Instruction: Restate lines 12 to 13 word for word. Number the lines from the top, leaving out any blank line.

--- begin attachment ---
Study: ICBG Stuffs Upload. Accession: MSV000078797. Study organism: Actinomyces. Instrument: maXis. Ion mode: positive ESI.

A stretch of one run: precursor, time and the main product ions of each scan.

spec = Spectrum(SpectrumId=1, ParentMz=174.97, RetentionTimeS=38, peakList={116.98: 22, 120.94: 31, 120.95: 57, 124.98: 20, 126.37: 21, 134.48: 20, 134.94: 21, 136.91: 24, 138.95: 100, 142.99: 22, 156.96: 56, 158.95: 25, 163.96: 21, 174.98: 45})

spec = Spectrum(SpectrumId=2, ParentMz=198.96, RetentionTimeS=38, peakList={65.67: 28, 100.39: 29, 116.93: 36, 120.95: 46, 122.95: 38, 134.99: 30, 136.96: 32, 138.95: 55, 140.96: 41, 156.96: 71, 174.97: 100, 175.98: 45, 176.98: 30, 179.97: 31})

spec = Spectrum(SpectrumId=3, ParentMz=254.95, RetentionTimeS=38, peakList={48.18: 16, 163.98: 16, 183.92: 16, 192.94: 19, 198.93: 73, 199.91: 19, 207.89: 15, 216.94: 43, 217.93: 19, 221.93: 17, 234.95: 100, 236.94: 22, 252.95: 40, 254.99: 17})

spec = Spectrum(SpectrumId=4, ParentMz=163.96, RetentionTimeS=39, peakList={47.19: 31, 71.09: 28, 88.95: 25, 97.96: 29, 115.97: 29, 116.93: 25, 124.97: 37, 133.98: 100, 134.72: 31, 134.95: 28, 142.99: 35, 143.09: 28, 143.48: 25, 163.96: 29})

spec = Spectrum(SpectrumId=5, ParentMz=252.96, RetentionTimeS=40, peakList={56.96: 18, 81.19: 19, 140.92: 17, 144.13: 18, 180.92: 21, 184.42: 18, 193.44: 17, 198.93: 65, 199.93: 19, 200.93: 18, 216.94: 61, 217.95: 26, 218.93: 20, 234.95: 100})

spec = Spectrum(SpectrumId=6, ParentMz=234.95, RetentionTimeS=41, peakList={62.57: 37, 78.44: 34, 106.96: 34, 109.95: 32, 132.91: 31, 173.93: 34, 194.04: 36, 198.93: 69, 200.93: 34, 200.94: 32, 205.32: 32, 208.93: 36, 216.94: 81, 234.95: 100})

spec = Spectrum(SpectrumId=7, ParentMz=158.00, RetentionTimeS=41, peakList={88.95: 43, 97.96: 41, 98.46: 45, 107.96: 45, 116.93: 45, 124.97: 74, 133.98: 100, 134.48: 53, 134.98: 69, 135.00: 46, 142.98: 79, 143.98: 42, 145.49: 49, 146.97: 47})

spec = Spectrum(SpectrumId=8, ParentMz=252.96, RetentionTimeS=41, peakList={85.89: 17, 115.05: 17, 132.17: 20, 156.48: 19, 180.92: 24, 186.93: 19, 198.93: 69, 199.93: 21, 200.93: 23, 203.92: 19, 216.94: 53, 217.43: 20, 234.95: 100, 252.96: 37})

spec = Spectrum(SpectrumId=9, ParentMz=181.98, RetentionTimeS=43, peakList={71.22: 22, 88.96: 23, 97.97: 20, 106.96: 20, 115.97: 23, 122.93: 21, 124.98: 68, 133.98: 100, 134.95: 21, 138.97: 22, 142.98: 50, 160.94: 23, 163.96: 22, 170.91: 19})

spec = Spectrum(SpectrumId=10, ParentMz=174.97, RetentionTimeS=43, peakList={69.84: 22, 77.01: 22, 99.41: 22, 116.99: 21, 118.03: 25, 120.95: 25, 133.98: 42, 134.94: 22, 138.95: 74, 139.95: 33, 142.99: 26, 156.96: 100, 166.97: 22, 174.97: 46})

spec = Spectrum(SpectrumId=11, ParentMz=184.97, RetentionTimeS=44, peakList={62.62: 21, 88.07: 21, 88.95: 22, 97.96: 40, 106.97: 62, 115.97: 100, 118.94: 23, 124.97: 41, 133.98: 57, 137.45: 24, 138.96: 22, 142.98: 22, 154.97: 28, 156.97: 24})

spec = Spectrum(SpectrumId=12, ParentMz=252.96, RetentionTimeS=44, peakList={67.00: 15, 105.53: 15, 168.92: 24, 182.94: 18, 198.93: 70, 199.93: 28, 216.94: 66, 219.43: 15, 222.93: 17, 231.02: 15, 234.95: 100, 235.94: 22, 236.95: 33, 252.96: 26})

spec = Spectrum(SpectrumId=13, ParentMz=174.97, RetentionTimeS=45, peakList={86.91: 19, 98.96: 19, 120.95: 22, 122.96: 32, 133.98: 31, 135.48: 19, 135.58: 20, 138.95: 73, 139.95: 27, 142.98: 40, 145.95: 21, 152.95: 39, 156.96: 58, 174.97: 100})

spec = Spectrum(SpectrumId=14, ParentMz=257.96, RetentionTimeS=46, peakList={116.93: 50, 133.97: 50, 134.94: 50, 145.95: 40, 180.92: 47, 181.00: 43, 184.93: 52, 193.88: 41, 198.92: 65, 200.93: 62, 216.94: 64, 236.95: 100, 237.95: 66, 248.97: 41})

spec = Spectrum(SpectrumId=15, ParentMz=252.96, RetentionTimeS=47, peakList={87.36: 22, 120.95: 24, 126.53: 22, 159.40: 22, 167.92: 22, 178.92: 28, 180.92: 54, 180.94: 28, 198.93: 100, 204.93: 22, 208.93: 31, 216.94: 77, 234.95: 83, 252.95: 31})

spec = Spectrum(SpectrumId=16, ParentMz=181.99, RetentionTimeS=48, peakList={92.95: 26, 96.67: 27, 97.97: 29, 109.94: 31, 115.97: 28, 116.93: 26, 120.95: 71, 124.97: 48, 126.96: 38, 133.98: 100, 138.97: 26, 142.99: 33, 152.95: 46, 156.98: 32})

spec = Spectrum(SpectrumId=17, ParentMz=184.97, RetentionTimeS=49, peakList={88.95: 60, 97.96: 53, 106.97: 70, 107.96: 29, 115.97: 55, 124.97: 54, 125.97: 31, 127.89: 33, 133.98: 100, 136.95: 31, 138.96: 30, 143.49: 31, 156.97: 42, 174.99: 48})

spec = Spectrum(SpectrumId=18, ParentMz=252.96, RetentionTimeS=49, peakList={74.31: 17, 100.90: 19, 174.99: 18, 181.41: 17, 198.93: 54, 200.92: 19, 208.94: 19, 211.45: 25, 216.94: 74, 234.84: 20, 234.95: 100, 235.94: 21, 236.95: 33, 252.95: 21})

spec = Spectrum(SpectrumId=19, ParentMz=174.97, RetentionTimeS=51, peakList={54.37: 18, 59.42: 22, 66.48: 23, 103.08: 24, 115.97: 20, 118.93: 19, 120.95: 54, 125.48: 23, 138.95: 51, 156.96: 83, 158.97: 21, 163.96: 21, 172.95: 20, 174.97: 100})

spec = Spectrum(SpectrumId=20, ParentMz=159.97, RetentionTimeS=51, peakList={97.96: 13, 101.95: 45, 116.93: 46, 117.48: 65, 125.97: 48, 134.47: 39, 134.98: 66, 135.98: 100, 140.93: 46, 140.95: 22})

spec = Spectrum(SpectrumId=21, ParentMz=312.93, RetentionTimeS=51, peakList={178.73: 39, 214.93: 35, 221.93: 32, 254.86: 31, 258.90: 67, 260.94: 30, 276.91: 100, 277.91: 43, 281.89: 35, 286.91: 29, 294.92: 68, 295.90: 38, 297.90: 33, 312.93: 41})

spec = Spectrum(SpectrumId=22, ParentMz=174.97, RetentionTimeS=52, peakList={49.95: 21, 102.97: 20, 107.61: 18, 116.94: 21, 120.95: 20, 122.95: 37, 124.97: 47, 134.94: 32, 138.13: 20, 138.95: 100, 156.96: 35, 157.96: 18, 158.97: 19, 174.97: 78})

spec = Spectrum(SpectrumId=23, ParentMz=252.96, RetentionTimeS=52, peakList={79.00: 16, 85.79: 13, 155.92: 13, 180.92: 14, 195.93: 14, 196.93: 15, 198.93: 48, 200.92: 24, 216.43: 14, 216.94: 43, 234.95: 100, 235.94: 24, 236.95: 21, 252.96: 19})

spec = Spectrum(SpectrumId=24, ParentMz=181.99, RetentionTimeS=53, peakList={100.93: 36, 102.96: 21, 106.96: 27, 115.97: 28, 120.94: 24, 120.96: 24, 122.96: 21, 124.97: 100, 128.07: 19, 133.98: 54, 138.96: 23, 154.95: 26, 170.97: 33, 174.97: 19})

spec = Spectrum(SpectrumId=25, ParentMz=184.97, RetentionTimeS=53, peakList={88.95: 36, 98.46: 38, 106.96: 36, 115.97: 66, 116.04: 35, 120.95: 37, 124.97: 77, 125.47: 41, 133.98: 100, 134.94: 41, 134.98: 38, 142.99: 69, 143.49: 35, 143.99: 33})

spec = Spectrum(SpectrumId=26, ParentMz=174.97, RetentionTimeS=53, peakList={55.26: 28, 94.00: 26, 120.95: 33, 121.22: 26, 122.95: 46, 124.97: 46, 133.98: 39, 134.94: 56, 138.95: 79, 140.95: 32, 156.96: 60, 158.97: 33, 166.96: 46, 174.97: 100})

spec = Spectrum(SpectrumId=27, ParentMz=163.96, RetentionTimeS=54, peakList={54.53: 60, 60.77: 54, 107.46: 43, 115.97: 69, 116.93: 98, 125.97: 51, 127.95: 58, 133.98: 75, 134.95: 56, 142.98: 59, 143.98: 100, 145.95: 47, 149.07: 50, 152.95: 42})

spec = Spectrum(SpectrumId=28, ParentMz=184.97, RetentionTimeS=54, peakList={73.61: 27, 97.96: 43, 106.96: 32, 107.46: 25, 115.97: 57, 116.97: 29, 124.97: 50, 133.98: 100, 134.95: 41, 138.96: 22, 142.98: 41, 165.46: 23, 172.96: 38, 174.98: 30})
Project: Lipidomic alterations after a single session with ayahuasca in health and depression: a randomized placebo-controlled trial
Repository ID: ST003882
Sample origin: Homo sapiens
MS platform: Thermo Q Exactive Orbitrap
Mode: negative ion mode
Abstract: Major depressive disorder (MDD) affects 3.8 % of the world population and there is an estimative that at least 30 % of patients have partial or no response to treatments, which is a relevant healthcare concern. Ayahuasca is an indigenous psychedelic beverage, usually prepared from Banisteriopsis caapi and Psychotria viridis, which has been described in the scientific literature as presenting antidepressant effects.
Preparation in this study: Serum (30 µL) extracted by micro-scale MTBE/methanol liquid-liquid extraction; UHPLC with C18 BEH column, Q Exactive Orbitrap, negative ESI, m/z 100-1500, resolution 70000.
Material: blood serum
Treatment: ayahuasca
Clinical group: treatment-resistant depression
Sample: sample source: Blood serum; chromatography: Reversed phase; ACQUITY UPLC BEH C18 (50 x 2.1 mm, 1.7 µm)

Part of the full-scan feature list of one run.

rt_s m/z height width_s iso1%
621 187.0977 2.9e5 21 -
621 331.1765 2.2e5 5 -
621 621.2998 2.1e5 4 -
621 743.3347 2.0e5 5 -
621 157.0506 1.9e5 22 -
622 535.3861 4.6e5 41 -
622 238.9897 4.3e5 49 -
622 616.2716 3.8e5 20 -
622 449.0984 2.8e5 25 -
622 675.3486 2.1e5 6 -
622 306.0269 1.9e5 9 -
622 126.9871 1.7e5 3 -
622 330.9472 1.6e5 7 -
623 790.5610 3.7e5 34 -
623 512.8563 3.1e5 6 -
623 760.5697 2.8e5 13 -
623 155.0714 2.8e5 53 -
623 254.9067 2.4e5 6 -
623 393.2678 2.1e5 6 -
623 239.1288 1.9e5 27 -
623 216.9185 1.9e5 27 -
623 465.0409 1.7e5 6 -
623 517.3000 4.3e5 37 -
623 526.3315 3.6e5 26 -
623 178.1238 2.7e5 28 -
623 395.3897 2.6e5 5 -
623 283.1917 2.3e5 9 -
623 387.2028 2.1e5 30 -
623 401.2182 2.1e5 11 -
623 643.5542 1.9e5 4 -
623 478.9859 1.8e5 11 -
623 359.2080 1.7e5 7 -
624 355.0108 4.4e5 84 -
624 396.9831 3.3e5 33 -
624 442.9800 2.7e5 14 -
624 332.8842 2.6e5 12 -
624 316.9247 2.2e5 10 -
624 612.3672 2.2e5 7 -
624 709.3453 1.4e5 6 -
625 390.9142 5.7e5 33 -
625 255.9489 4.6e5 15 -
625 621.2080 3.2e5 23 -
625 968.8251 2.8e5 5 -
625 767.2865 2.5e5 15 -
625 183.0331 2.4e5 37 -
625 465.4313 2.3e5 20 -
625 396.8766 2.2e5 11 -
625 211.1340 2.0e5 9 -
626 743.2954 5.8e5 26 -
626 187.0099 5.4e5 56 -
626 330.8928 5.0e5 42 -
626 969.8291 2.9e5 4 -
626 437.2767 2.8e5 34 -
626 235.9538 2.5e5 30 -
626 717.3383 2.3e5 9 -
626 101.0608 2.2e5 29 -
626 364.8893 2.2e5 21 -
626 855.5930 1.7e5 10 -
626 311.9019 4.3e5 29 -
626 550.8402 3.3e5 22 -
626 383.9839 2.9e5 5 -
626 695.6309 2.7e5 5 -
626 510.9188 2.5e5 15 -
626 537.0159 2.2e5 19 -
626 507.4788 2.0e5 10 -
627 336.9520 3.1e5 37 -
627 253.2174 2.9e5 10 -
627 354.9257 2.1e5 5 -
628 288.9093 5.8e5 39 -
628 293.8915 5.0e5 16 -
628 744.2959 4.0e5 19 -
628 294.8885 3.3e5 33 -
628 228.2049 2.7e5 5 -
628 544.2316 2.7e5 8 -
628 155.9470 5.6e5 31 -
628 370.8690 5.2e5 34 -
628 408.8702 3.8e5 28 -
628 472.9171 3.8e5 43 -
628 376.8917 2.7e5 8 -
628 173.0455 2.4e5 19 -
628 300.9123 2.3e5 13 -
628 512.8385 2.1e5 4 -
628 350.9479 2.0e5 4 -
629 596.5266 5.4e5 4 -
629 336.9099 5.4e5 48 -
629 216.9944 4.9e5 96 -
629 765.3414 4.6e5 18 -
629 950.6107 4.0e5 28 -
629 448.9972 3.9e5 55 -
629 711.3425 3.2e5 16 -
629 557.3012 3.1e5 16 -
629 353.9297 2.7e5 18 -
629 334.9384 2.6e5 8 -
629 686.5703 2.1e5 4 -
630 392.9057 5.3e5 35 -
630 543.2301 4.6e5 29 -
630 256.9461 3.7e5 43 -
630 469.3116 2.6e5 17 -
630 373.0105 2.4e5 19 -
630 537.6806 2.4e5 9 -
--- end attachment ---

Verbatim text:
spec = Spectrum(SpectrumId=10, ParentMz=174.97, RetentionTimeS=43, peakList={69.84: 22, 77.01: 22, 99.41: 22, 116.99: 21, 118.03: 25, 120.95: 25, 133.98: 42, 134.94: 22, 138.95: 74, 139.95: 33, 142.99: 26, 156.96: 100, 166.97: 22, 174.97: 46})

spec = Spectrum(SpectrumId=11, ParentMz=184.97, RetentionTimeS=44, peakList={62.62: 21, 88.07: 21, 88.95: 22, 97.96: 40, 106.97: 62, 115.97: 100, 118.94: 23, 124.97: 41, 133.98: 57, 137.45: 24, 138.96: 22, 142.98: 22, 154.97: 28, 156.97: 24})